Vancouver Giants

The best team in the Western Conference during the regular season are the best team coming out of the West in the playoffs. After having issues getting passed Seattle in round one, the Giants made quick work of Victoria in round two before meeting with a hot Spokane Chiefs team in the conference finals. After winning the first two games at the Langley Events Centre, the two teams traded overtime wins in Spokane, before the Giants finished off the Chiefs at home in game five. This will mark the third appearance to the Finals in franchise history, and first since 2007. 

Bowen Byram was at it again for the Giants. One of the top prospects at this summer’s draft scored three goals and two assists in the series against Spokane, and now leads in playoff scoring with 18 points. Dawson Holt stepped up in the conference finals. After only scoring 19 points in the regular season, and seven in the first two rounds, the Saskatoon native scored five points against the Chiefs. This includes Holt scoring a goal and an assist in both game one and game two.

Finally, the Giants went with one goalie in this series. After Trent Miner and David Tendeck split time in the first two rounds, Tendeck was given the number one tag against Spokane, and did not disappoint. The Arizona prospect allowed no more than three goals in any of the five games, and made at least 24 saves in four of the five games in the series, including a 35 save performance in the game three overtime loss, finishing the series with a .935 SV%.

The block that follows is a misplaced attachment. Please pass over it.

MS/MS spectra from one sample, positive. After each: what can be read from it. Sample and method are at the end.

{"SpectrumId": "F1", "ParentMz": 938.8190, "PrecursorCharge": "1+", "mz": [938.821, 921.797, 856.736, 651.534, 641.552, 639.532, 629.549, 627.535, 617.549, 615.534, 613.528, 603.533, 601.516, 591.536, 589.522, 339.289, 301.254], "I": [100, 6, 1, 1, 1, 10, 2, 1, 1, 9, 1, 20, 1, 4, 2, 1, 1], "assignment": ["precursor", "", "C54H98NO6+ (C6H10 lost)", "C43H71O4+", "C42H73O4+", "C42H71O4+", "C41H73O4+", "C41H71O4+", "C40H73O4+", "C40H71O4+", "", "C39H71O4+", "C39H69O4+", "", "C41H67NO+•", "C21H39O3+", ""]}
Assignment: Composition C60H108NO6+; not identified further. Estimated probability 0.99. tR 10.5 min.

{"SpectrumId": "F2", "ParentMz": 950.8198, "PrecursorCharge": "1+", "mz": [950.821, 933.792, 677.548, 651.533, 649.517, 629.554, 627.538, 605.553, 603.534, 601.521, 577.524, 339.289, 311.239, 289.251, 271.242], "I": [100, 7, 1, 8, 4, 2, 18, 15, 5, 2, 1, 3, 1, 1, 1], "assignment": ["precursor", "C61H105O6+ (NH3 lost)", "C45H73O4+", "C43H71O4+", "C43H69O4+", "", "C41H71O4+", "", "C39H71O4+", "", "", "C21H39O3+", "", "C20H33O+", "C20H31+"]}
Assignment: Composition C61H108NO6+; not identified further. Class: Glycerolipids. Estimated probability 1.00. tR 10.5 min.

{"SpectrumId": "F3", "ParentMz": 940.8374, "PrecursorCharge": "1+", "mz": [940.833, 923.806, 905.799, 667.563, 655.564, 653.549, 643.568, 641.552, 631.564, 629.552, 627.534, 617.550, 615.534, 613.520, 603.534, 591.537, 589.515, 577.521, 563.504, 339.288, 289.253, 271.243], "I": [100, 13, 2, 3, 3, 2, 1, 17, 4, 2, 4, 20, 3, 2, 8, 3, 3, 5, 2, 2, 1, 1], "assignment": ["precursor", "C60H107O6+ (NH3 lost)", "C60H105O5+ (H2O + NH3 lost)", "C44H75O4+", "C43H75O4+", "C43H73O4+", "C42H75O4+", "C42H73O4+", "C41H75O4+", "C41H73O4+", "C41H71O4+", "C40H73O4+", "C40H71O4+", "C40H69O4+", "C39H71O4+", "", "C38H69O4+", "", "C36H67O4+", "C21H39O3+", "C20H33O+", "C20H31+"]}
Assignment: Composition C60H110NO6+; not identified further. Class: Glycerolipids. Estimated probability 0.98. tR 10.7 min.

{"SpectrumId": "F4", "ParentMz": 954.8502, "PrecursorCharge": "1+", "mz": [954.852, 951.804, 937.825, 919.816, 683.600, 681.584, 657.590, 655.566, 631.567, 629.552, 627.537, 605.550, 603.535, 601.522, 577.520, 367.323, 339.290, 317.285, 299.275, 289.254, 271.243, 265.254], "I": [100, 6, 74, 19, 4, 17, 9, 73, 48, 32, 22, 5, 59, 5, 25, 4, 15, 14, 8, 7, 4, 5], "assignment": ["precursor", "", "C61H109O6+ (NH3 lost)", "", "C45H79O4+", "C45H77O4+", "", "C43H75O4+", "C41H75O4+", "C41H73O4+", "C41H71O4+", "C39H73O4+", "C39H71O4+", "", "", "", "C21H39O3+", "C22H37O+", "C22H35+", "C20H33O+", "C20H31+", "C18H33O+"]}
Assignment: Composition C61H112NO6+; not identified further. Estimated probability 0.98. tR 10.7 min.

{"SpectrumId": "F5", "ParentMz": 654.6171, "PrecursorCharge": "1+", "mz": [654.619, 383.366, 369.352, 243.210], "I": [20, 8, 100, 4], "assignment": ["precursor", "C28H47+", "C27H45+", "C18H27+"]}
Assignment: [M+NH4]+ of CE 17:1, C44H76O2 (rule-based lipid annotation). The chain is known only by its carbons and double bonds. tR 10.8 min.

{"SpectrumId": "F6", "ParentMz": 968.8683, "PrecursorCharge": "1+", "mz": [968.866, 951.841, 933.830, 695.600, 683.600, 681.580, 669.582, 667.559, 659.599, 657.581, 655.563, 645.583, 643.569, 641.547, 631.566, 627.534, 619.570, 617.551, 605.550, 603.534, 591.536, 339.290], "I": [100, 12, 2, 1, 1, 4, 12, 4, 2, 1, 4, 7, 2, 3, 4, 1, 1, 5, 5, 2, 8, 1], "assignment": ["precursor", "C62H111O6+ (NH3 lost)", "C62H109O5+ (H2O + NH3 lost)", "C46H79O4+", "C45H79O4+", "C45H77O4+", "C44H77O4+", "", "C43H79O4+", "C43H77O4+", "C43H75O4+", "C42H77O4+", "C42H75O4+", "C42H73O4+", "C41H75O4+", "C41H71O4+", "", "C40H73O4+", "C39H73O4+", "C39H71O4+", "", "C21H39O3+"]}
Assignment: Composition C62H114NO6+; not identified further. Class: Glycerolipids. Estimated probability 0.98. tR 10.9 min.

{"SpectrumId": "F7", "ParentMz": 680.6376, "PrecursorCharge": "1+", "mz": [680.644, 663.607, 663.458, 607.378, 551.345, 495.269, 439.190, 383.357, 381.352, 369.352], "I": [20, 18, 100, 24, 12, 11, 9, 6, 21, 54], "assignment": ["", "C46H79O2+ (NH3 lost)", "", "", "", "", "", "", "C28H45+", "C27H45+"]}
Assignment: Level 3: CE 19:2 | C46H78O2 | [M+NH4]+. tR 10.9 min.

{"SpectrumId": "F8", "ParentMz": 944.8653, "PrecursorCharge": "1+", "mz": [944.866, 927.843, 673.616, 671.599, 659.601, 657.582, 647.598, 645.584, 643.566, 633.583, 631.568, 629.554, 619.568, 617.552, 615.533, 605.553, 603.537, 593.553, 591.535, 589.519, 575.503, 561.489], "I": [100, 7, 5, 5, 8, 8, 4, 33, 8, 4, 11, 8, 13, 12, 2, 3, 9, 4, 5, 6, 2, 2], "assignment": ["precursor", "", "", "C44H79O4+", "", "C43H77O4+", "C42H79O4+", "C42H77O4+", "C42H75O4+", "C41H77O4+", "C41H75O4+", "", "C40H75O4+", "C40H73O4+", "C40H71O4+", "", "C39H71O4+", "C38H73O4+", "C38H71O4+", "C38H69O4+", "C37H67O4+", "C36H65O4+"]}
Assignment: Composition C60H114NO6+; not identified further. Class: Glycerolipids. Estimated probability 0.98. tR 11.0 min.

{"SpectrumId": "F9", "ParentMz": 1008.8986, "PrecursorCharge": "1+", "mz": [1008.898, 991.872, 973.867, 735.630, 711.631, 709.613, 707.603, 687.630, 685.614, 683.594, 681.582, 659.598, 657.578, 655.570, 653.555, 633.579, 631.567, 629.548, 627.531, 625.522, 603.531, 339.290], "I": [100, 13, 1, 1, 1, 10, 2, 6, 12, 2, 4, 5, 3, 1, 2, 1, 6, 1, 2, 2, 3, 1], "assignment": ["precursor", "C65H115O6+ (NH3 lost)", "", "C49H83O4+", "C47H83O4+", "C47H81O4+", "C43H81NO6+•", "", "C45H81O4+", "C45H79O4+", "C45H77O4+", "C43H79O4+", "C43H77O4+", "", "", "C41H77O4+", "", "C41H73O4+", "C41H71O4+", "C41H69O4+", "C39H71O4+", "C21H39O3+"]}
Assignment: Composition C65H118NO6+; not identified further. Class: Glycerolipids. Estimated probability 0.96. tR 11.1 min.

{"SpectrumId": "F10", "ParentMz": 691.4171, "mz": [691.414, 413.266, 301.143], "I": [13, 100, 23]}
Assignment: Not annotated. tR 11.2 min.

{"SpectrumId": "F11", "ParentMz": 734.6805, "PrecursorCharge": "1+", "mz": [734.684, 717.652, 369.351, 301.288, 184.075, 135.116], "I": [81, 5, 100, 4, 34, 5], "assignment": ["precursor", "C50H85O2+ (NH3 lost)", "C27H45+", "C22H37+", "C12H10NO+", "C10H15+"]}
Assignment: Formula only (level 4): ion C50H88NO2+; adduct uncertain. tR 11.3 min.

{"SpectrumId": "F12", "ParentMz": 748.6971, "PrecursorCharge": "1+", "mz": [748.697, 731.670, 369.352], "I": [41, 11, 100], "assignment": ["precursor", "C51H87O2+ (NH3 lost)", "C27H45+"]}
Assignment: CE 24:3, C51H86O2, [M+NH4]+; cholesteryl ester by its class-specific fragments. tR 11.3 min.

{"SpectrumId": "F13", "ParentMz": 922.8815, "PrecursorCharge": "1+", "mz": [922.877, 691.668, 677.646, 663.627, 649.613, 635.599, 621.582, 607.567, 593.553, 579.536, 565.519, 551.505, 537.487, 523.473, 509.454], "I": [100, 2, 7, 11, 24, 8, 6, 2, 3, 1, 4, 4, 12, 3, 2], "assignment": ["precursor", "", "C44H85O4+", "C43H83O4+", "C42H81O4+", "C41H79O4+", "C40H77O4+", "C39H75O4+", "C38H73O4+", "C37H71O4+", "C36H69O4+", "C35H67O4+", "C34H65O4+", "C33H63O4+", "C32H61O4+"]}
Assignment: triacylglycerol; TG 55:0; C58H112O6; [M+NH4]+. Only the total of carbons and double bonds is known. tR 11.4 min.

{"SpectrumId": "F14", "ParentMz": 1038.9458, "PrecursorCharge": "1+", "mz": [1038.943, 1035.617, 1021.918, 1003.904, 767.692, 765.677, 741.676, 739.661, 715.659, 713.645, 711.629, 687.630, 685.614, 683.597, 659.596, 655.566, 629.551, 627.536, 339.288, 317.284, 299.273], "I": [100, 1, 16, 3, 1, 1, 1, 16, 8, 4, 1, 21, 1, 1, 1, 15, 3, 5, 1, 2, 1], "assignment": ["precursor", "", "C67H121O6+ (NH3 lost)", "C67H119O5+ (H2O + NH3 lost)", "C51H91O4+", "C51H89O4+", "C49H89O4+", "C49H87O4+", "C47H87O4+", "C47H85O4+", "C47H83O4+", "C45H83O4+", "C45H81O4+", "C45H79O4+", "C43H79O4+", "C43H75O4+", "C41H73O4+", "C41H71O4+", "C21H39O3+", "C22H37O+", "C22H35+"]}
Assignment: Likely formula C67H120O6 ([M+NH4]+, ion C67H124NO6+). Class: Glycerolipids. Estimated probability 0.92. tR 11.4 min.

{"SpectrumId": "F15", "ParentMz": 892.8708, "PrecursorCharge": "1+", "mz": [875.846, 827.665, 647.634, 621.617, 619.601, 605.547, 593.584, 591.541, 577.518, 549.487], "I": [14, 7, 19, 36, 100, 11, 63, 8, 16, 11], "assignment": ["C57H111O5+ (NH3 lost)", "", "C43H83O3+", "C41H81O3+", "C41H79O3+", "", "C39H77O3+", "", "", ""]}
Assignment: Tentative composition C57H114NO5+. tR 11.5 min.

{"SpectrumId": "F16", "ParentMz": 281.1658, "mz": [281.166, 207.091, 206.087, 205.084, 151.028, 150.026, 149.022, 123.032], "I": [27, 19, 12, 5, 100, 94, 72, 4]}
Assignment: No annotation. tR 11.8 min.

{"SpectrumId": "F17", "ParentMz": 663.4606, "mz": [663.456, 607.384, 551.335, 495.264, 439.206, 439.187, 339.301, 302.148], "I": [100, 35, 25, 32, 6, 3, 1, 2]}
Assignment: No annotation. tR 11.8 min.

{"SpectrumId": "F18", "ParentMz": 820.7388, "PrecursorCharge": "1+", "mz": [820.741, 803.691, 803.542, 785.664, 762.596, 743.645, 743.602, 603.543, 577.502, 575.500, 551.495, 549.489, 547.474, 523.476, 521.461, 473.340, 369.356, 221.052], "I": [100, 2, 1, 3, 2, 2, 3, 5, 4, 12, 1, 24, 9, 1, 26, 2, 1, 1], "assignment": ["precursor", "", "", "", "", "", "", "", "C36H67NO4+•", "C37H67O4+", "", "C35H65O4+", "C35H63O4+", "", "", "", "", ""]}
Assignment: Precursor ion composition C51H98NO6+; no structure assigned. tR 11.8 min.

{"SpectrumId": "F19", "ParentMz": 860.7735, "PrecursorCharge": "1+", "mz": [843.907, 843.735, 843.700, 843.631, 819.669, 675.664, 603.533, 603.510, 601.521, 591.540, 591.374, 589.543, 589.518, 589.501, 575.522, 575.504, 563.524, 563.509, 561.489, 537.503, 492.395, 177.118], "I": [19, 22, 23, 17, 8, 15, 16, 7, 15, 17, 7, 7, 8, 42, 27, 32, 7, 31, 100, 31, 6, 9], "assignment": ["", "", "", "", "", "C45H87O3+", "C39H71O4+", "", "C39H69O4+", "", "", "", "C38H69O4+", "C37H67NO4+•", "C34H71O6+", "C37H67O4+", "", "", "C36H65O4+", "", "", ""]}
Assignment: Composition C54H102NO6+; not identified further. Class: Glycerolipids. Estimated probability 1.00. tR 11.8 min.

Preview

Not to sound cliché, but this where we truly see who is the best in the WHL. Both teams have earned their right to be here, and both have experienced some struggles in their postseason, the Raiders arguably more than the Giants. Looking at the goaltending, while Tendeck is the clear no. 1 for Vancouver, it is hard to compare him to Scott, as the Prince Albert netminder was the difference maker for the Raiders against the Oil Kings. You can argue Tendeck was exceptional in net,  but the team in front of him looked far more superior than the Raiders looked in front of Scott. With that said, the Raiders top guns are going to have to step up. Leason and Gregor are going to play big minutes, while players such as Dante Hannoun and Sean Montgomery are going to have find the success they had in the first two rounds. The lone meeting in the regular season saw the Giants win at home over the Raiders, but that was back on January 24th.